Last Sunday night, Anthony Exeter had his life support turned off.
The father and husband had been seriously injured when a canopy detached from a boat being towed ahead of his family car, and slammed into their windscreen as the family drove together on Friday, January 11.
It was a freak accident, and he was rushed to Royal Perth Hospital.
In the following days, his wife, renowned author and Mamamia contributor Kelly Exeter, and their children, Jaden and Mia, said their goodbyes.
On the night of January 12, Kelly slept hand in hand with her husband, treasuring their last moments together.
On Saturday, Kelly posted a tribute to her late husband on Instagram, and thanked her family and friends for their unwavering support over the past couple of weeks.
“How can a heart that is so broken feel so full?” she wrote. “That’s the situation I find myself in today.”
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How can a heart that is so broken feel so full? That’s the situation I find myself in today. The love and support shown by those who attended the (very hot and very long #sorry) celebration of Ant’s life, either in person, or online … well that was something else. Huge thanks to everyone who made it such a special day. — Many people asked me to send them ‘Anthony Exeter’s 6 Rules for Life’ as detailed in my eulogy. So here they are (see the comments)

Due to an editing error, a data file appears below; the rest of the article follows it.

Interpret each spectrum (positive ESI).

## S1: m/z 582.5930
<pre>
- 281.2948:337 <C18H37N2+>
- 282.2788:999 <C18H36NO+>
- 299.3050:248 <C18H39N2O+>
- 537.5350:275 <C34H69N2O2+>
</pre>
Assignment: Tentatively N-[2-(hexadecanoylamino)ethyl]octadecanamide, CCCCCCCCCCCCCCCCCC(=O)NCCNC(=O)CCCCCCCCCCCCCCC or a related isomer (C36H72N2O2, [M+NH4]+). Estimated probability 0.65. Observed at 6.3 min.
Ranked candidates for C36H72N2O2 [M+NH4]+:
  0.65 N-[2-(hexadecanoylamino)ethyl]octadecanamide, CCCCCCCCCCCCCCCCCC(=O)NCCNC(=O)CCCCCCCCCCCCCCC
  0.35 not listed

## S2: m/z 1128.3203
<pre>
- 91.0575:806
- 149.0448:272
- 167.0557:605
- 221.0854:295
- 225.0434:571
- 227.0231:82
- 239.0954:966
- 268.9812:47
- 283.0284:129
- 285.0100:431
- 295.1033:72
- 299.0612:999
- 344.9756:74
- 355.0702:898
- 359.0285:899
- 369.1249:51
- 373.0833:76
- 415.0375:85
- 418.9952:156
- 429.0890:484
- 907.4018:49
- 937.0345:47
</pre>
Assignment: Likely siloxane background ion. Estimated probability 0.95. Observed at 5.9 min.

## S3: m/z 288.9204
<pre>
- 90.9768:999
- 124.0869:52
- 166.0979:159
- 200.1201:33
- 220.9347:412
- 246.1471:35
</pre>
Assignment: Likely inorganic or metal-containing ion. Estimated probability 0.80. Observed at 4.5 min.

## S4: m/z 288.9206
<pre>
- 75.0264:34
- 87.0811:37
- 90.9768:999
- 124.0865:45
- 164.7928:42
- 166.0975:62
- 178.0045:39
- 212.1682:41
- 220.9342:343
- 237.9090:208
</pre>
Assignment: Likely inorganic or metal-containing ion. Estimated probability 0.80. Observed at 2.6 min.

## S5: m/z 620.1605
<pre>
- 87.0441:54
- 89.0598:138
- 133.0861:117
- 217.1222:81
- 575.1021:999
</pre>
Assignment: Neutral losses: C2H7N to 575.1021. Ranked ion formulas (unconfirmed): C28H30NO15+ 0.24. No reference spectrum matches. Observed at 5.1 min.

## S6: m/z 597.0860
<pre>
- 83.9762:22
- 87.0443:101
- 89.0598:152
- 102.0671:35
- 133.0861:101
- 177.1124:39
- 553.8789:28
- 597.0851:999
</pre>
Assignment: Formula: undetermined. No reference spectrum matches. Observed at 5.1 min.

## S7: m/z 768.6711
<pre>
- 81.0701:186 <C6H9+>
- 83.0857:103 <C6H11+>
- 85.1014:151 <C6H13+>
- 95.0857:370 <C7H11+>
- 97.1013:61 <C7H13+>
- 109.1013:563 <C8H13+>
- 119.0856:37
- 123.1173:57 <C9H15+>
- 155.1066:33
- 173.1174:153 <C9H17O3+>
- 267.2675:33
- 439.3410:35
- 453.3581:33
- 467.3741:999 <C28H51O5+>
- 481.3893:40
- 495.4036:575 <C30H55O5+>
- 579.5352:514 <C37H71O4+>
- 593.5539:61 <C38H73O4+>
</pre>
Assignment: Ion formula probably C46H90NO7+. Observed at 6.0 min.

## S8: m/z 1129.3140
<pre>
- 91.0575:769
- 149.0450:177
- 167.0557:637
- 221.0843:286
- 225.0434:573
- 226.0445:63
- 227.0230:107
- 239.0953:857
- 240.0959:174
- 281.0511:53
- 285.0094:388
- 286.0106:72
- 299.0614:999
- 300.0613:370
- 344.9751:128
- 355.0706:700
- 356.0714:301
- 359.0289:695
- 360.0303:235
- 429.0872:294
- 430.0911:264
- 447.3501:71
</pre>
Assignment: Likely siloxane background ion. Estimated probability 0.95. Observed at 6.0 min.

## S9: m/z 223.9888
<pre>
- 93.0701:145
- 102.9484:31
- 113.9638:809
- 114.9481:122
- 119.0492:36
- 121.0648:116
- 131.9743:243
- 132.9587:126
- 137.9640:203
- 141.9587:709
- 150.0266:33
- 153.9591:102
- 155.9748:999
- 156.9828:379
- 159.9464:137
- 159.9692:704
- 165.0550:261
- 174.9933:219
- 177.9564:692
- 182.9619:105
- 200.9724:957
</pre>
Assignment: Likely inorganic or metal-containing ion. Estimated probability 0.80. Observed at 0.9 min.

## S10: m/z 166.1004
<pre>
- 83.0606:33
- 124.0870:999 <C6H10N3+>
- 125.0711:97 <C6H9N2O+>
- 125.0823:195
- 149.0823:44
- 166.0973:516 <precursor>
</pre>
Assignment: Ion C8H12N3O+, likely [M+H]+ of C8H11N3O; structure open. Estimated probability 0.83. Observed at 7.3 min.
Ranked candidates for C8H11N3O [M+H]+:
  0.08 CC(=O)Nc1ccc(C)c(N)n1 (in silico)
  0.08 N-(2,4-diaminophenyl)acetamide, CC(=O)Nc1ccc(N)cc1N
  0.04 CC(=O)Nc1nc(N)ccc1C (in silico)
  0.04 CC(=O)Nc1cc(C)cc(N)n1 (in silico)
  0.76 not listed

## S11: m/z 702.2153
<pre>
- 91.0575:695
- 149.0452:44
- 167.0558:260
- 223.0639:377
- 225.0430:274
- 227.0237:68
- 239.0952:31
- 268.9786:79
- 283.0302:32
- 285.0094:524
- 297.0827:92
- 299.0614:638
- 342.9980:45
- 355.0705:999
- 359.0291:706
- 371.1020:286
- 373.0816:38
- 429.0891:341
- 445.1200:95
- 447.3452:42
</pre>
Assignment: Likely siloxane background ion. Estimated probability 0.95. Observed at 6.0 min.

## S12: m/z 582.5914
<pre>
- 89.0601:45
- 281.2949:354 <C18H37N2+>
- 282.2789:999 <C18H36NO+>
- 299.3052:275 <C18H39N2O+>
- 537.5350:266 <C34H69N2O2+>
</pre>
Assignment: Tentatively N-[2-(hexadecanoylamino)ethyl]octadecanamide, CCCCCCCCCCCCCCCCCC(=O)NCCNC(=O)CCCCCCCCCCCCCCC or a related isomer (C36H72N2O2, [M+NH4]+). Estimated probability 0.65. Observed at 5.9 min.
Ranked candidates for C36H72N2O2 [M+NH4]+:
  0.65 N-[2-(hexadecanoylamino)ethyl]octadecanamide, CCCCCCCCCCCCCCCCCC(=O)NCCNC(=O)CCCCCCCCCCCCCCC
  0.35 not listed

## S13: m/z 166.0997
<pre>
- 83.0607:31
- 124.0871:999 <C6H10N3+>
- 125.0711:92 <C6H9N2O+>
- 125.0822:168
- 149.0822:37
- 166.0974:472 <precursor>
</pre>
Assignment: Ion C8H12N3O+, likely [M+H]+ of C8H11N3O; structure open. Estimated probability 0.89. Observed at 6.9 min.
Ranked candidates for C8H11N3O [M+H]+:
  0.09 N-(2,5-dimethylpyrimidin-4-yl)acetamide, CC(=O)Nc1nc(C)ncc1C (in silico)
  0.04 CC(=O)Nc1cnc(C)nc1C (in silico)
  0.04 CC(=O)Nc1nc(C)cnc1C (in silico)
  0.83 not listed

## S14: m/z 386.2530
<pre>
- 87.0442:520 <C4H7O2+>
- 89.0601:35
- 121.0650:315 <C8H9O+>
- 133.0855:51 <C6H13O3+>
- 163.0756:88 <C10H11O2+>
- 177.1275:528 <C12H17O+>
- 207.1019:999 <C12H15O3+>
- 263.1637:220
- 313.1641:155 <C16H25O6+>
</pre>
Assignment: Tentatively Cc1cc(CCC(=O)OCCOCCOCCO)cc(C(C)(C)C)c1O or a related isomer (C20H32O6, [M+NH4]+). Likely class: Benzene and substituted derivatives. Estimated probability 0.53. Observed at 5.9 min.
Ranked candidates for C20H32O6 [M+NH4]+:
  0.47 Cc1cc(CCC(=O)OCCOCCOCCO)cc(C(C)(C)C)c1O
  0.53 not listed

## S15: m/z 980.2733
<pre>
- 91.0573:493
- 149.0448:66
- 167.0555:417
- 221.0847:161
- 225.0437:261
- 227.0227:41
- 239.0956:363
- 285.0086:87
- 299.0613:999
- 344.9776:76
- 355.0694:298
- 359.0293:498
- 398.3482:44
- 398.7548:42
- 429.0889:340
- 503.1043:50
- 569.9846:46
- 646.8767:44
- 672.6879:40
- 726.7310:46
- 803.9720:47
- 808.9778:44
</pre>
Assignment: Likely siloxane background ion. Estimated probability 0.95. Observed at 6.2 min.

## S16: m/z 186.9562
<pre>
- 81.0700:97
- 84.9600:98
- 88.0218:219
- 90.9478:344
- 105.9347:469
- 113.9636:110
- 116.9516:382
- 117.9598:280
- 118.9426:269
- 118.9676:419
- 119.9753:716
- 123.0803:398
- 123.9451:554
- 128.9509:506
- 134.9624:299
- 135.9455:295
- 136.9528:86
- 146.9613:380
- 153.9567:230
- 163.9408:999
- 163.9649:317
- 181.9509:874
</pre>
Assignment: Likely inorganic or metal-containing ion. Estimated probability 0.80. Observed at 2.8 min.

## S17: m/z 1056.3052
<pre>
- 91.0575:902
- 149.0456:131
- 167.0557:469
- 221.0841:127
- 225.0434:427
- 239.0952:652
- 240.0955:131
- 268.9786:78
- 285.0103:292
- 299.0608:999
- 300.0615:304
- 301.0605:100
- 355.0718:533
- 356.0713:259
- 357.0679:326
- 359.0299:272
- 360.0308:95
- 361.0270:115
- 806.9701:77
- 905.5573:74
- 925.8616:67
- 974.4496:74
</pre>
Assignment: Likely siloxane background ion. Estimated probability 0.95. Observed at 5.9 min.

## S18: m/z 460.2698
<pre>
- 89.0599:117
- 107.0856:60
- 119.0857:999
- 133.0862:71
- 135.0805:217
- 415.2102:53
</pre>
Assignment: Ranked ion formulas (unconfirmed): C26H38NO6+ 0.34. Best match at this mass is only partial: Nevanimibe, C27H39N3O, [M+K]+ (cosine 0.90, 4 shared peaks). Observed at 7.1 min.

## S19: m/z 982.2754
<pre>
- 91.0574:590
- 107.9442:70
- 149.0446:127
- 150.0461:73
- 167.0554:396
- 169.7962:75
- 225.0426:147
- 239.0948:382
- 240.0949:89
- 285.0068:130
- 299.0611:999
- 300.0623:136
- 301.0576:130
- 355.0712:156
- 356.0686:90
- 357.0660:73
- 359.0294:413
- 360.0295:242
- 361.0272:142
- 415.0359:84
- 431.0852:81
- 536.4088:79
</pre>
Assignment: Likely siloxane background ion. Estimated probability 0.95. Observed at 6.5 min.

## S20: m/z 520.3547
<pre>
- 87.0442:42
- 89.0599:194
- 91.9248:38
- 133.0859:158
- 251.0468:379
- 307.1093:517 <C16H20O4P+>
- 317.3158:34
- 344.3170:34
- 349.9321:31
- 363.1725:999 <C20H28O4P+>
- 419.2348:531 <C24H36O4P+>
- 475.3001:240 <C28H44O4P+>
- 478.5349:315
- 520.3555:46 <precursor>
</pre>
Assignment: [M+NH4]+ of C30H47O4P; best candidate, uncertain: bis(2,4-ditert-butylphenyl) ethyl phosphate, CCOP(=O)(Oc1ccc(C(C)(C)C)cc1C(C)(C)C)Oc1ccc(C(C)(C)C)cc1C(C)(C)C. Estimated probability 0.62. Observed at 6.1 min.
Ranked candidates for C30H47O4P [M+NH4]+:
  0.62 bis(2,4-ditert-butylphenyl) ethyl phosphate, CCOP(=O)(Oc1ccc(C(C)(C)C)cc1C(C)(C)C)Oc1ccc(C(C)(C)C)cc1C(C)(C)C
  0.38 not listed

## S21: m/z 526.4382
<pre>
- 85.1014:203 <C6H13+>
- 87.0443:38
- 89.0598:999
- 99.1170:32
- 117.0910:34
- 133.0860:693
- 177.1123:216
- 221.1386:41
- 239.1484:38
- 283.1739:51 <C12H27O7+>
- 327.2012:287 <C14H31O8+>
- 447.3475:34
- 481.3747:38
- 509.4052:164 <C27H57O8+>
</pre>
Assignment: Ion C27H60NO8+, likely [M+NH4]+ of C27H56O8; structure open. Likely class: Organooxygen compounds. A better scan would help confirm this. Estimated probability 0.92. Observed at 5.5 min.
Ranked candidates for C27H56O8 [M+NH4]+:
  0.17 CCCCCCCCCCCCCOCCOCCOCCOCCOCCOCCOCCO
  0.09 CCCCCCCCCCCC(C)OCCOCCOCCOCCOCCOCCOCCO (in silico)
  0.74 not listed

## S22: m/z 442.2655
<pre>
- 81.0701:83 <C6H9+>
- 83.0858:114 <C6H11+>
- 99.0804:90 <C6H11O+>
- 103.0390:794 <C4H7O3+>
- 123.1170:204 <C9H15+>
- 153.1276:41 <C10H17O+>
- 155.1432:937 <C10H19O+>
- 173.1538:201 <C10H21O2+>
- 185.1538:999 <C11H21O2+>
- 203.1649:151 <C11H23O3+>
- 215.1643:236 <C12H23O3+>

In the comments, Kelly shared Ant’s six rules for life, which she had spoken about in his eulogy.
They’re a much needed reminder that life can change in an instant, so we should treasure those around us and make the most of the time we have.
Here are Anthony’s six rules for life, in the words of Kelly Exeter:
Rule 1: Love life, but don’t take it too seriously.
This one illustrates just how much Ant was a walking contradiction – as we all are. Because he took a *lot* of things seriously. Preparing properly for training and games. Being on time for work. Doing the right thing. But life – for all that he loved it, he didn’t take it too seriously. I lost count of the number of times he reminded me that if you got to wake up in the morning, everything from there was a bonus.
Rule 2: Don’t spend time worrying about things you cannot change.
As you all know, if they handed out Olympic Gold medals for worrying, I’d have more silverware than Ian Thorpe. Ant’s approach was *slightly* different. Can you do something about this thing you’re worrying about? Yes? Then go do it. No? Don’t waste energy on it. And he didn’t just say these things, he led by example.